SABRAGE. Please note: Do not attempt this without the training and supervision of a professional.
Please view my Instagram video here: https://www.instagram.com/p/Cn9JmDAqbZ4/
The sabrage technique became popular during the Napoleonic Wars, as Napoleon’s army controlled the aristocratic estates of the Austro-Hungarian Empire. At that time, the saber was the weapon of choice for the light cavalry, the hussars.
Each victory won by the Emperor’s army was celebrated with parties, and I read that at one of these events, Napoleon himself said, “In victory, you deserve champagne; in defeat, you need it.”
While I am no expert on champagne, I love a great glass of bubbles occasionally. I recently took a day trip to Reims, the capital of champagne in France.
There, at @champagnepolcouronne, I participated in a sabrage class. The activity always intimidated me, but I quickly realized how easy it is! It does not require brute force or strength. And the sabrage “saber” is a unique tool that looks a bit scary but has a flat edge - there is no sharp knife.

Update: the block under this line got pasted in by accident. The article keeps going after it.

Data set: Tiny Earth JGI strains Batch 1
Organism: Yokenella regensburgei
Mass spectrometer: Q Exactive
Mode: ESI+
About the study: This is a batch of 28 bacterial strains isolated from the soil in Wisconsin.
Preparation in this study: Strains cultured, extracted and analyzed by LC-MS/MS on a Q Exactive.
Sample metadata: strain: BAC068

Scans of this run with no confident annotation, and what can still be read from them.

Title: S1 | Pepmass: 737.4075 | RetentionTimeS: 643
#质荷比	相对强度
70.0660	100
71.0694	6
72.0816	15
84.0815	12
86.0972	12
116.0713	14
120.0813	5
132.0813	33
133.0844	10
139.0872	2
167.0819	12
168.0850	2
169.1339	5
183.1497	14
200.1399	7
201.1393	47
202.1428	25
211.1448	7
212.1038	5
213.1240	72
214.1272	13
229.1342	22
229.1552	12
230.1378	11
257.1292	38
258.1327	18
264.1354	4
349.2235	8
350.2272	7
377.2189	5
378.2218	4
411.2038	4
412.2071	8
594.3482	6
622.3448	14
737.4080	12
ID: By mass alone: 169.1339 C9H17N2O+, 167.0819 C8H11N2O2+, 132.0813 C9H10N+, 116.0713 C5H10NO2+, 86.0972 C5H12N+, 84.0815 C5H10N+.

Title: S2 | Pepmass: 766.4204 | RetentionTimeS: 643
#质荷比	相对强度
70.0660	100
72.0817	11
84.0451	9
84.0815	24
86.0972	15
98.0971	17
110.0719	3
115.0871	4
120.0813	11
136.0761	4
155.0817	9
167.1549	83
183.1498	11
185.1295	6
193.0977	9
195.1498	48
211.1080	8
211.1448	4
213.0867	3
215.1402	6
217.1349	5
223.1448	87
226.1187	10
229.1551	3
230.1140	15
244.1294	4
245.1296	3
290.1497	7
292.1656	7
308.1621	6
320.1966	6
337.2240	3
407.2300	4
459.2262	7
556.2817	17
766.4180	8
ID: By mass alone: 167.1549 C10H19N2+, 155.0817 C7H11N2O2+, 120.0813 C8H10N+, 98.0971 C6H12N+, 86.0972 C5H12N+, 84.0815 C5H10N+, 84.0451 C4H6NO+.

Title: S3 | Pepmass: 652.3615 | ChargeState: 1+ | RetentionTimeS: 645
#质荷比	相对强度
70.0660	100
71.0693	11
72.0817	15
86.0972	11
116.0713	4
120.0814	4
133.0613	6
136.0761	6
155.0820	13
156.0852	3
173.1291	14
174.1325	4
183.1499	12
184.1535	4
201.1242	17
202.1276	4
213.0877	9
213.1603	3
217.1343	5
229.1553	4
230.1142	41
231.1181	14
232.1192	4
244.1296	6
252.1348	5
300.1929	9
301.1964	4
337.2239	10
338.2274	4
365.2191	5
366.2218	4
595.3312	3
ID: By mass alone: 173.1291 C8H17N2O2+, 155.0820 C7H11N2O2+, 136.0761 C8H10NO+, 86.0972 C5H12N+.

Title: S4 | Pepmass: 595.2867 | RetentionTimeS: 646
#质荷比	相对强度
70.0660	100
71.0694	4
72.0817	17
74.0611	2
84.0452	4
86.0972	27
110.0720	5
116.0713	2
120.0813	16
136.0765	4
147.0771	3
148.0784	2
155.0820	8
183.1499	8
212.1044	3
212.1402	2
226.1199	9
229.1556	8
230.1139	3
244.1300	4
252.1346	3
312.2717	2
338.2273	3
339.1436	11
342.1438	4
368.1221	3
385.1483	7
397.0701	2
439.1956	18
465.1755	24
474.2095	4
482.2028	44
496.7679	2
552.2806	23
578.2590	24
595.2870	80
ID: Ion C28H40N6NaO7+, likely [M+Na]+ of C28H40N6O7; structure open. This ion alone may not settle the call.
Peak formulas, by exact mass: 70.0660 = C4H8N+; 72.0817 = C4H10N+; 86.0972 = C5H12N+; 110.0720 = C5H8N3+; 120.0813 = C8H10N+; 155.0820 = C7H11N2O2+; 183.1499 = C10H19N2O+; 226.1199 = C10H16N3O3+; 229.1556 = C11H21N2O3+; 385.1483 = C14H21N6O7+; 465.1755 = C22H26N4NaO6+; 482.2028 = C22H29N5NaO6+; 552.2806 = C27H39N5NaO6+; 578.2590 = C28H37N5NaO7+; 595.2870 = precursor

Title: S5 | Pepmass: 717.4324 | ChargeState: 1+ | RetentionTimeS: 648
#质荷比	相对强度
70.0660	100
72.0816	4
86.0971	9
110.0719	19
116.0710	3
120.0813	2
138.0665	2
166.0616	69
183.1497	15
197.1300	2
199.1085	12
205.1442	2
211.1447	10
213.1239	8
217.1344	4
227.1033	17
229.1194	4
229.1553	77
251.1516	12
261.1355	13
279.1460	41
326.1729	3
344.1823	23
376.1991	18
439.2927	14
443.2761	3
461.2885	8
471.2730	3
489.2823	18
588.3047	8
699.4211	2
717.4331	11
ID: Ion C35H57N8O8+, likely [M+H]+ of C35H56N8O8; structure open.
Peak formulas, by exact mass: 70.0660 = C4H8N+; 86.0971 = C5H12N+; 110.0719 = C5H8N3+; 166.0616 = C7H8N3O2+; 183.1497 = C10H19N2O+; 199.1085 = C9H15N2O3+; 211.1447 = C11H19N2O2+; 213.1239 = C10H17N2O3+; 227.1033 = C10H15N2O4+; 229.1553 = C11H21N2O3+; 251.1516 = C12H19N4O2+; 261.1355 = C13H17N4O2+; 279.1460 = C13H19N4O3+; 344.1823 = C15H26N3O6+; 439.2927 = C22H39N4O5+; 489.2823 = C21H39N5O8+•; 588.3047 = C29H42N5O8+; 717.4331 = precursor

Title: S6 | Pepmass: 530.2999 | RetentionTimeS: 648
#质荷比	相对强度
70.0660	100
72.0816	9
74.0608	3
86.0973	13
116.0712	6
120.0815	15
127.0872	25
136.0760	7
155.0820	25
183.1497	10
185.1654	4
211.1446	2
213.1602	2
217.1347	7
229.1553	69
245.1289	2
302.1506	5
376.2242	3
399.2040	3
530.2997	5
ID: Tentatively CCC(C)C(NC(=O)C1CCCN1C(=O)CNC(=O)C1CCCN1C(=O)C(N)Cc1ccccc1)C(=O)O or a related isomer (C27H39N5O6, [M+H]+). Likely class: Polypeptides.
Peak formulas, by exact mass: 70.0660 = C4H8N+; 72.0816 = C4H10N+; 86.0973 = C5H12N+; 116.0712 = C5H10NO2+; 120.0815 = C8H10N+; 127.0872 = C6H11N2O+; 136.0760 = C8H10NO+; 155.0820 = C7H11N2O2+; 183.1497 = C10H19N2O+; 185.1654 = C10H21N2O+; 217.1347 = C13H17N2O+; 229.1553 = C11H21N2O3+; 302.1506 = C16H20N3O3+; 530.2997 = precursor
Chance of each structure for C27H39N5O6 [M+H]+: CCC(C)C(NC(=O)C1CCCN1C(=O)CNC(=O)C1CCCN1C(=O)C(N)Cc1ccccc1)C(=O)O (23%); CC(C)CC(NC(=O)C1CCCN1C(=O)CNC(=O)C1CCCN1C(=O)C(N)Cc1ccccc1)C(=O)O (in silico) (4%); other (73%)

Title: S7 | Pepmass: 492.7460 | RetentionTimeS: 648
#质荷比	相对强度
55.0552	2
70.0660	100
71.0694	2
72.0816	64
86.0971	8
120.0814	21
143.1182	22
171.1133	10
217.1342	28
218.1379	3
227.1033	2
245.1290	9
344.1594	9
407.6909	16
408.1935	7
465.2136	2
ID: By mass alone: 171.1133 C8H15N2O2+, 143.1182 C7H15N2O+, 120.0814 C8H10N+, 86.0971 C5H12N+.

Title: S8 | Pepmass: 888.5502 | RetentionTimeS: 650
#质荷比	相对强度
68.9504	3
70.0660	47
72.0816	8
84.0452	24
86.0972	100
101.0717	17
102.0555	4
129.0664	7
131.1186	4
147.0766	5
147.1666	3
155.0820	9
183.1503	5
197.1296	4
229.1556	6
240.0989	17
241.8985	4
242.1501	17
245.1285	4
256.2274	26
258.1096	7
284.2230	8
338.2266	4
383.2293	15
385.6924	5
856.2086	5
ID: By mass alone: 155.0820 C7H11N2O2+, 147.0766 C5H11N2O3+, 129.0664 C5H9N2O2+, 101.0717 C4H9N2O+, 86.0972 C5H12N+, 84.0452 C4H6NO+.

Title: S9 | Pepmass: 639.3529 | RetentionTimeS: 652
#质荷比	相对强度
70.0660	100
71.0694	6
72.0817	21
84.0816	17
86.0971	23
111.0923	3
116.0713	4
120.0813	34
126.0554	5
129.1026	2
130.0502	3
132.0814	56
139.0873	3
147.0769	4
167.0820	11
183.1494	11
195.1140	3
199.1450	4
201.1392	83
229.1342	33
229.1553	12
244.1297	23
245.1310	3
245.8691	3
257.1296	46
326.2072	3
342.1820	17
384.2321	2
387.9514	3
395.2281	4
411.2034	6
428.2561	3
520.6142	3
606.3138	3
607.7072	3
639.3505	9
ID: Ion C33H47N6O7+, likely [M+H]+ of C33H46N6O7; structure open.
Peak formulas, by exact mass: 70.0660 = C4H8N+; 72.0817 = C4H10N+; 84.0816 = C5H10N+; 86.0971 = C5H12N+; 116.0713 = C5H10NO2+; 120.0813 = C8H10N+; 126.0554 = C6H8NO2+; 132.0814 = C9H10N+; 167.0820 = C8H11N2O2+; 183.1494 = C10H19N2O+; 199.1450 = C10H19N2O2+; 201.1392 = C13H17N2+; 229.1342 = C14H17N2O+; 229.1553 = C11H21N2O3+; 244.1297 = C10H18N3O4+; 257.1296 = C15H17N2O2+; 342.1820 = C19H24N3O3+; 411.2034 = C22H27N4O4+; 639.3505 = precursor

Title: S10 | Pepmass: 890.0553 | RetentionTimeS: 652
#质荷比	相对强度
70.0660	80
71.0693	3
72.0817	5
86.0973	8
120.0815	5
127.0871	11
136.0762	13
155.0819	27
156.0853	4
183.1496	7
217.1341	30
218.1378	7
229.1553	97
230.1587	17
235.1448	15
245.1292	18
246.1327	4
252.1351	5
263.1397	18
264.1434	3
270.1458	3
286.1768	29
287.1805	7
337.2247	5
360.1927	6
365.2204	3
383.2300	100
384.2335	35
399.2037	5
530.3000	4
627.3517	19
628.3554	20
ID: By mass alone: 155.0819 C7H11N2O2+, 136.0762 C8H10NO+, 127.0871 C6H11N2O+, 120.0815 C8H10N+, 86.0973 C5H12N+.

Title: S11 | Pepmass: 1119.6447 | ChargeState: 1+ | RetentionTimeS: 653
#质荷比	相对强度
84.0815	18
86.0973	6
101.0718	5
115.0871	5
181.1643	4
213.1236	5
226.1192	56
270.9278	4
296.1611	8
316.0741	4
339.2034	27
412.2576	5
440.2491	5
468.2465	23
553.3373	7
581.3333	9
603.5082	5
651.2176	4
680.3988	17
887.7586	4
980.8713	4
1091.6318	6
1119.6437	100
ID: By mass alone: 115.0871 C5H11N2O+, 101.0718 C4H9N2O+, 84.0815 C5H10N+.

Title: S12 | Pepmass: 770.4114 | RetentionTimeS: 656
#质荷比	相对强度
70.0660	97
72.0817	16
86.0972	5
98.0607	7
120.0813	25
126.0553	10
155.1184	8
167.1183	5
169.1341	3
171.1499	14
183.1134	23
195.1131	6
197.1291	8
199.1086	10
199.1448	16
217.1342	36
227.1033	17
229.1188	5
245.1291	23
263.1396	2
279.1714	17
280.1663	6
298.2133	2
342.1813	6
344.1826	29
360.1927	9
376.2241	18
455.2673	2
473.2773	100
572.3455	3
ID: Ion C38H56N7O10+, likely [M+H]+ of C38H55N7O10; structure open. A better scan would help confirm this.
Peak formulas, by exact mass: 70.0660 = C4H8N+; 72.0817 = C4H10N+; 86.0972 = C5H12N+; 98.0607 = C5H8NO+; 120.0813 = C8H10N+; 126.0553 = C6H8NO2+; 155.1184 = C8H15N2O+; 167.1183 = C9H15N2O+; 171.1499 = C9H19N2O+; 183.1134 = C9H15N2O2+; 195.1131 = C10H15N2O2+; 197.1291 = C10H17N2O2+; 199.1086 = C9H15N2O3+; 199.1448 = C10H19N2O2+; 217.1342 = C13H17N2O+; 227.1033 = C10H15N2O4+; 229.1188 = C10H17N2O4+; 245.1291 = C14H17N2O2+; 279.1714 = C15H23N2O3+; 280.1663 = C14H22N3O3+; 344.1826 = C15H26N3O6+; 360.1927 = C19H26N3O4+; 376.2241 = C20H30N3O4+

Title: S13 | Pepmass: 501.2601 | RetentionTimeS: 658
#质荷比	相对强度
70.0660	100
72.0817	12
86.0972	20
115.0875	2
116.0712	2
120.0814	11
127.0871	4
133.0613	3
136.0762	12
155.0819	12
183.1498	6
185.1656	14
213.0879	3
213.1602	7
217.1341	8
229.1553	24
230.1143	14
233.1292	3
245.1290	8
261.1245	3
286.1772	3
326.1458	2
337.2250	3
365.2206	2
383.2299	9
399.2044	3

In brief, the steps are:
1 - Prepare the bottle by removing the wrapper but leave the metal cage on.
2 - Find the seam of the bottle. This is what you will use to run the sabrage knife along.
3 - With the cork safely pointed away from you and any other person or object, in a back and forth motion, run the sabrage knife along the seam five times.
4 - On the fifth time, you continue the motion strongly along the entire length and “cut” the neck and cork off the bottle in one quick movement.
The part of the bottle located immediately under the neck is thinner than the neck itself and is the most fragile. A stress concentration phenomenon occurs. The sabering creates a micro-fracture in the glass at the intersection of the seam and the neck.
Are you interested in learning more about the champagne region of France? Be sure to follow my gal pal Cynthia Coutu over at @delectabulles. She loves to feature women winemakers & offers tours, classes, & events.
Cheers 🥂 and bon week-end, darlings!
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